NIST Votes for U.S. 'Approval with Comments' on Office Open XML Standard to Meet International Voting Deadline
From NIST Tech Beat: August 31, 2007
Contact: Ben Stein
In preparation for the September 2 international voting deadline, the Commerce Department’s National Institute of Standards and Technology (NIST) has supported a U.S. national body consensus position to vote “approve, with comments” on a proposed international standard known as Office Open XML (OOXML).
If approved by the international standards organization, known as ISO/IEC, the OOXML standard (numbered ISO/IEC DIS 29500) would join the Open Document Format (ODF) standard as another international standard for open documents. Open document standards are applicable to word processing, spreadsheets, and other types of documents, potentially allowing computer users to exchange documents more easily between software programs and across hardware platforms.
When the U.S. voting body, known as INCITS, issued its first ballot in late July, NIST voted for conditional approval of OOXML based upon the need to have numerous technical issues identified by the U.S. resolved in the proposed standard. Specifically, NIST supported the U.S. voting to “disapprove with comments.” This is in accordance with the international guidelines for the balloting process, which states that “conditional approval” should be cast as “disapprove, with comments.” In this initial U.S. vote, however, there was insufficient U.S. consensus among the 16 U.S. voting members to vote “disapprove, with comments.” INCITS then issued a second round of ballots in order to try to arrive at a U.S. consensus position by the international deadline of September 2.
In the second round of balloting, NIST supported a U.S. vote of “approve, with comments” for two reasons, according to George Arnold, deputy director of NIST’s Technology Services unit. “First, it became clear that a U.S. consensus would not be achieved to vote ‘disapprove, with comments,’” he said. “Second, we wanted to ensure that all of the U.S. comments would be considered when the proposed international standard is edited.” If the U.S. voting body had remained in deadlock, the U.S. would not have been able to submit its comments for consideration by the ISO/IEC.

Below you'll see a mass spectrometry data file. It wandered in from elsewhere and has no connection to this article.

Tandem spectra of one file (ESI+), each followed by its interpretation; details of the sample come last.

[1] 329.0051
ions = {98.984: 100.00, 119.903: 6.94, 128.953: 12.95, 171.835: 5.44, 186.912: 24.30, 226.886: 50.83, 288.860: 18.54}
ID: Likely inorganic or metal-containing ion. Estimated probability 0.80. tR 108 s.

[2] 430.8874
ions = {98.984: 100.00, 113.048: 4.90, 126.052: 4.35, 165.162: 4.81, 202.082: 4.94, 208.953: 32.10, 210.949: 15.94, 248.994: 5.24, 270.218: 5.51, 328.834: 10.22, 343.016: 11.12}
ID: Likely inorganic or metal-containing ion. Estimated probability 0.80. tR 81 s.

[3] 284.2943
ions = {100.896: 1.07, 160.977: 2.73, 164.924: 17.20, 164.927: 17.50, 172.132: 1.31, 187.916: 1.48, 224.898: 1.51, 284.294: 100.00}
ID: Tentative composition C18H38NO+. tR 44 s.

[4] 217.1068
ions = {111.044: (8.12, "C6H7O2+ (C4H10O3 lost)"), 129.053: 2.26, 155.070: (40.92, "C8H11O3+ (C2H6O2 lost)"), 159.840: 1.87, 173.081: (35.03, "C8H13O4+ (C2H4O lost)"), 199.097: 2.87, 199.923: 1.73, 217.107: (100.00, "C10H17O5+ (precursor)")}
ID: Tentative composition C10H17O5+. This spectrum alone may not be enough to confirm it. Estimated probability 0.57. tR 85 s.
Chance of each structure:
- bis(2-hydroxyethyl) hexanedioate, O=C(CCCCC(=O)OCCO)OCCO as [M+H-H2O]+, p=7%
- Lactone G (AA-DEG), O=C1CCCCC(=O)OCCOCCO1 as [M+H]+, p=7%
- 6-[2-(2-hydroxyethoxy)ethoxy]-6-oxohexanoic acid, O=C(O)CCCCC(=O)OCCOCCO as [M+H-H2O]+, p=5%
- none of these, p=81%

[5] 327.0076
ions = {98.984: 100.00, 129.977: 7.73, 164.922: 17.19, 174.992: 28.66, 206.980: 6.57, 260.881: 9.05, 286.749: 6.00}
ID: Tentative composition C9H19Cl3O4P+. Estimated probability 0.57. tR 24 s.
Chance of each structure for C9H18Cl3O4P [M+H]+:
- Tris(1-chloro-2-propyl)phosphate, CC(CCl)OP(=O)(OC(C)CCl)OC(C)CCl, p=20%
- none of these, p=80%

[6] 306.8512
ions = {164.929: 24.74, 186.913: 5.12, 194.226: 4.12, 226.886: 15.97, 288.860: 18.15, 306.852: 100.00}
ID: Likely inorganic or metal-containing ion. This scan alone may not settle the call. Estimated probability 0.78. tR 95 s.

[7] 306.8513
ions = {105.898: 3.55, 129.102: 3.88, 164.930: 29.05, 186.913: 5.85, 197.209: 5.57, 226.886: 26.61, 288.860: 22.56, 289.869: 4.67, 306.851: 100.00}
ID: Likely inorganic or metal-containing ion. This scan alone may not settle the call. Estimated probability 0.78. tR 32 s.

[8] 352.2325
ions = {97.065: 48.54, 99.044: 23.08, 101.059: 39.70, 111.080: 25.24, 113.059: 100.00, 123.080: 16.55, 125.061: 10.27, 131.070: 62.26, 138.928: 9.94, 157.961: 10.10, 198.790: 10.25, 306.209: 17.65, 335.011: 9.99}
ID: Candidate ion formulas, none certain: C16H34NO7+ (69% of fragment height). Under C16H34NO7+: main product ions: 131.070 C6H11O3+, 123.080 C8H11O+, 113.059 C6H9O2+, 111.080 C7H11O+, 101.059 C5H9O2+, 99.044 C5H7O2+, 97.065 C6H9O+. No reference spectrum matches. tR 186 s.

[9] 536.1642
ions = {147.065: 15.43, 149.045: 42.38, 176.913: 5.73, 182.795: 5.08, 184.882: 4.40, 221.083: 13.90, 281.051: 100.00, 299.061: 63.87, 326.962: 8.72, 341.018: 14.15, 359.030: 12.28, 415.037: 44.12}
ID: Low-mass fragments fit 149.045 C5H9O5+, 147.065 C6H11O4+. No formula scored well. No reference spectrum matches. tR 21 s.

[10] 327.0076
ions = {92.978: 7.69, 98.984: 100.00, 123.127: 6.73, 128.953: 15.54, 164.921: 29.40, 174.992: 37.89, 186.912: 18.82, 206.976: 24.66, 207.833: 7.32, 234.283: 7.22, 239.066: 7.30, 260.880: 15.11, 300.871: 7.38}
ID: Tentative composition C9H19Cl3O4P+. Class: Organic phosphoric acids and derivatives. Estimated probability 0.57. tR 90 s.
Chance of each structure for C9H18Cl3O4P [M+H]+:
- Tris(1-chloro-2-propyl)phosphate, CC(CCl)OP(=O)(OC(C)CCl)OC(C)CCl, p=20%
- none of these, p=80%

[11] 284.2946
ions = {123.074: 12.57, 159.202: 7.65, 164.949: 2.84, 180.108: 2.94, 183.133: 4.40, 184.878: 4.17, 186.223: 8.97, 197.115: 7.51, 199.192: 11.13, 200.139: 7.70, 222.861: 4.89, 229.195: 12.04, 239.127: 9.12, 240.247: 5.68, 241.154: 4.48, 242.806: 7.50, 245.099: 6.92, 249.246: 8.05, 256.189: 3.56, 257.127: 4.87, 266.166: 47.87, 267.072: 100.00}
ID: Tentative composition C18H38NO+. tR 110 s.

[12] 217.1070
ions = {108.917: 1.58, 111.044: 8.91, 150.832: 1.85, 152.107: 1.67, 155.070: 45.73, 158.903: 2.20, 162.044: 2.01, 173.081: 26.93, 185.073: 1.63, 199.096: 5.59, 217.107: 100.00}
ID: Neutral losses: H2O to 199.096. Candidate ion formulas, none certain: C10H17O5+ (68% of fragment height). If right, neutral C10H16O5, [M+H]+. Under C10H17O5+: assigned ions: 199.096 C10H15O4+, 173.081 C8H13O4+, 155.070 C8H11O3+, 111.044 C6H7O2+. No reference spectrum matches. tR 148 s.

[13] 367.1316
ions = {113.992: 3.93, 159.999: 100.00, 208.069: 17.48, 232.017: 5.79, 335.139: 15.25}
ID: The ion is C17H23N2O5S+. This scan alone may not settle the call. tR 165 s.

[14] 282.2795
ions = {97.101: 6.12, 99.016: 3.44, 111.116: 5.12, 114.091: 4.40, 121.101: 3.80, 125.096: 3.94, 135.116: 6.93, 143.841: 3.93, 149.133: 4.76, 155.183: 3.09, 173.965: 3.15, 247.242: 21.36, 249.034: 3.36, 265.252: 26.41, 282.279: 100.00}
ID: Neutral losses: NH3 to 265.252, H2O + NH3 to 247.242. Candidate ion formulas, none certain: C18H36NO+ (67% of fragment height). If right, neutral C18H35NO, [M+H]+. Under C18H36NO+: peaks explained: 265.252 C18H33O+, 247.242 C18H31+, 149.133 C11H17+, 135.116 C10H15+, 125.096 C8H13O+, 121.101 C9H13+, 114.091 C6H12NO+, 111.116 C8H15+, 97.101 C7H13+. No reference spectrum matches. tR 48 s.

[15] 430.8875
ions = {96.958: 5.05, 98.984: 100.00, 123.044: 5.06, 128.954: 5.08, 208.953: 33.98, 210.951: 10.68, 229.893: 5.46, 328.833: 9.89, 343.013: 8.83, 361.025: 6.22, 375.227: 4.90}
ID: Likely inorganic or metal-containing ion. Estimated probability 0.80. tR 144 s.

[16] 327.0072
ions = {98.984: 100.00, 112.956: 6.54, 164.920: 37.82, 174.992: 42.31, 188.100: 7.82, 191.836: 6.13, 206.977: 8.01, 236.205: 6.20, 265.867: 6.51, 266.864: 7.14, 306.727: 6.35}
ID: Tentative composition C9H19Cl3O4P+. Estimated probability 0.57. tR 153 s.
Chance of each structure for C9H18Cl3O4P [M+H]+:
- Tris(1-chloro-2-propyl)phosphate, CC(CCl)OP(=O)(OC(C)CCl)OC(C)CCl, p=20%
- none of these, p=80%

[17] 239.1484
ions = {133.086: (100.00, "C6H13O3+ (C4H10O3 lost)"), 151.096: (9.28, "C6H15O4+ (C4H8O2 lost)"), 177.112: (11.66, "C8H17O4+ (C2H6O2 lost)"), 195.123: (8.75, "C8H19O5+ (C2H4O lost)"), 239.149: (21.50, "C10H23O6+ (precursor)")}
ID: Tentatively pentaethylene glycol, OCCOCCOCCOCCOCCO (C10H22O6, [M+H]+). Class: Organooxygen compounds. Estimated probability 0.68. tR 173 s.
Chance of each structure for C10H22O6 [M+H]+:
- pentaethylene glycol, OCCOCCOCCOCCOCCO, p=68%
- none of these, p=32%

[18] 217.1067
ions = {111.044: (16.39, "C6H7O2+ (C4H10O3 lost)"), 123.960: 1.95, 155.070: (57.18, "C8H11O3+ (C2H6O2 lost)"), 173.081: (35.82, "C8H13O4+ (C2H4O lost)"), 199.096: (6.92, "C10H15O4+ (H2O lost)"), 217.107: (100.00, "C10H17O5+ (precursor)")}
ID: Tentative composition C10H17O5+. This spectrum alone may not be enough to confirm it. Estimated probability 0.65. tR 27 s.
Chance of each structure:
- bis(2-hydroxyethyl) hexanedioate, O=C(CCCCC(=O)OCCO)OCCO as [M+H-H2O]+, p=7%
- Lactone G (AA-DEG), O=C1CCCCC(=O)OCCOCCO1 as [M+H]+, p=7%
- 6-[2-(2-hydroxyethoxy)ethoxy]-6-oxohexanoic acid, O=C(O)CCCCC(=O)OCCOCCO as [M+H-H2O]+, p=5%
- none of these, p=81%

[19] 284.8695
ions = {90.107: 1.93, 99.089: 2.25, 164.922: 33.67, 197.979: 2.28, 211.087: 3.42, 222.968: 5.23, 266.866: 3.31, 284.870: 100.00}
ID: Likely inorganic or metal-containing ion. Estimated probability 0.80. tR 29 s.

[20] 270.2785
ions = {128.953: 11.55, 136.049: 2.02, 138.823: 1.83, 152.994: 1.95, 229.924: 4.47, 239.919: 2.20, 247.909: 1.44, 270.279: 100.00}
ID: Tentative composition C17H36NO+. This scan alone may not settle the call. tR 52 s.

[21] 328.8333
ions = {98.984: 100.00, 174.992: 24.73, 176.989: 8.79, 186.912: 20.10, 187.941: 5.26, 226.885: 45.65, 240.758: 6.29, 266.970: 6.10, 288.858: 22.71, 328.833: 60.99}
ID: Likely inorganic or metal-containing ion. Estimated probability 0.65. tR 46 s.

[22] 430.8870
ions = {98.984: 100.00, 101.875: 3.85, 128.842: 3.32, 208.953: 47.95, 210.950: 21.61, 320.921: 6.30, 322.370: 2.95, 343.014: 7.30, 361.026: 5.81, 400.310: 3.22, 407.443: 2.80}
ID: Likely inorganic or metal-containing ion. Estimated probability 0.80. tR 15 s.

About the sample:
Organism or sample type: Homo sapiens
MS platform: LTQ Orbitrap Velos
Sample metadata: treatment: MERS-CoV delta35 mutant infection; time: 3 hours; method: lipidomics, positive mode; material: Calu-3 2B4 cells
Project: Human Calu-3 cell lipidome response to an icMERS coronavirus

According to NIST electronics engineer Mike Hogan, some examples of comments by the U.S. body include the following: many key terms in the standard are not yet defined and therefore concepts are ambiguous; some aspects of the standard still refer to some proprietary information; and some requirements of the standard are not sufficient to support accessibility requirements of Section 508 of the U.S. Rehabilitation Act.
Final approval by the U.S., and ISO/IEC approval, will ultimately hinge upon the outcome of the review and disposition of all of the comments received from all of the national bodies participating in the vote. As noted in the first U.S. comment, “The US National Body would like to note that, in accordance with the JTC 1 fast track process, any National Body voting on the DIS 29500 fast track ballot will have the option of reaffirming or changing their vote based upon the final text for DIS 29500.”
An OOXML Ballot Resolution Meeting is planned for sometime in early 2008. The goal of the meeting is to incorporate various nations’ comments on OOXML into a final draft of the standard such that allows a broader consensus for approval.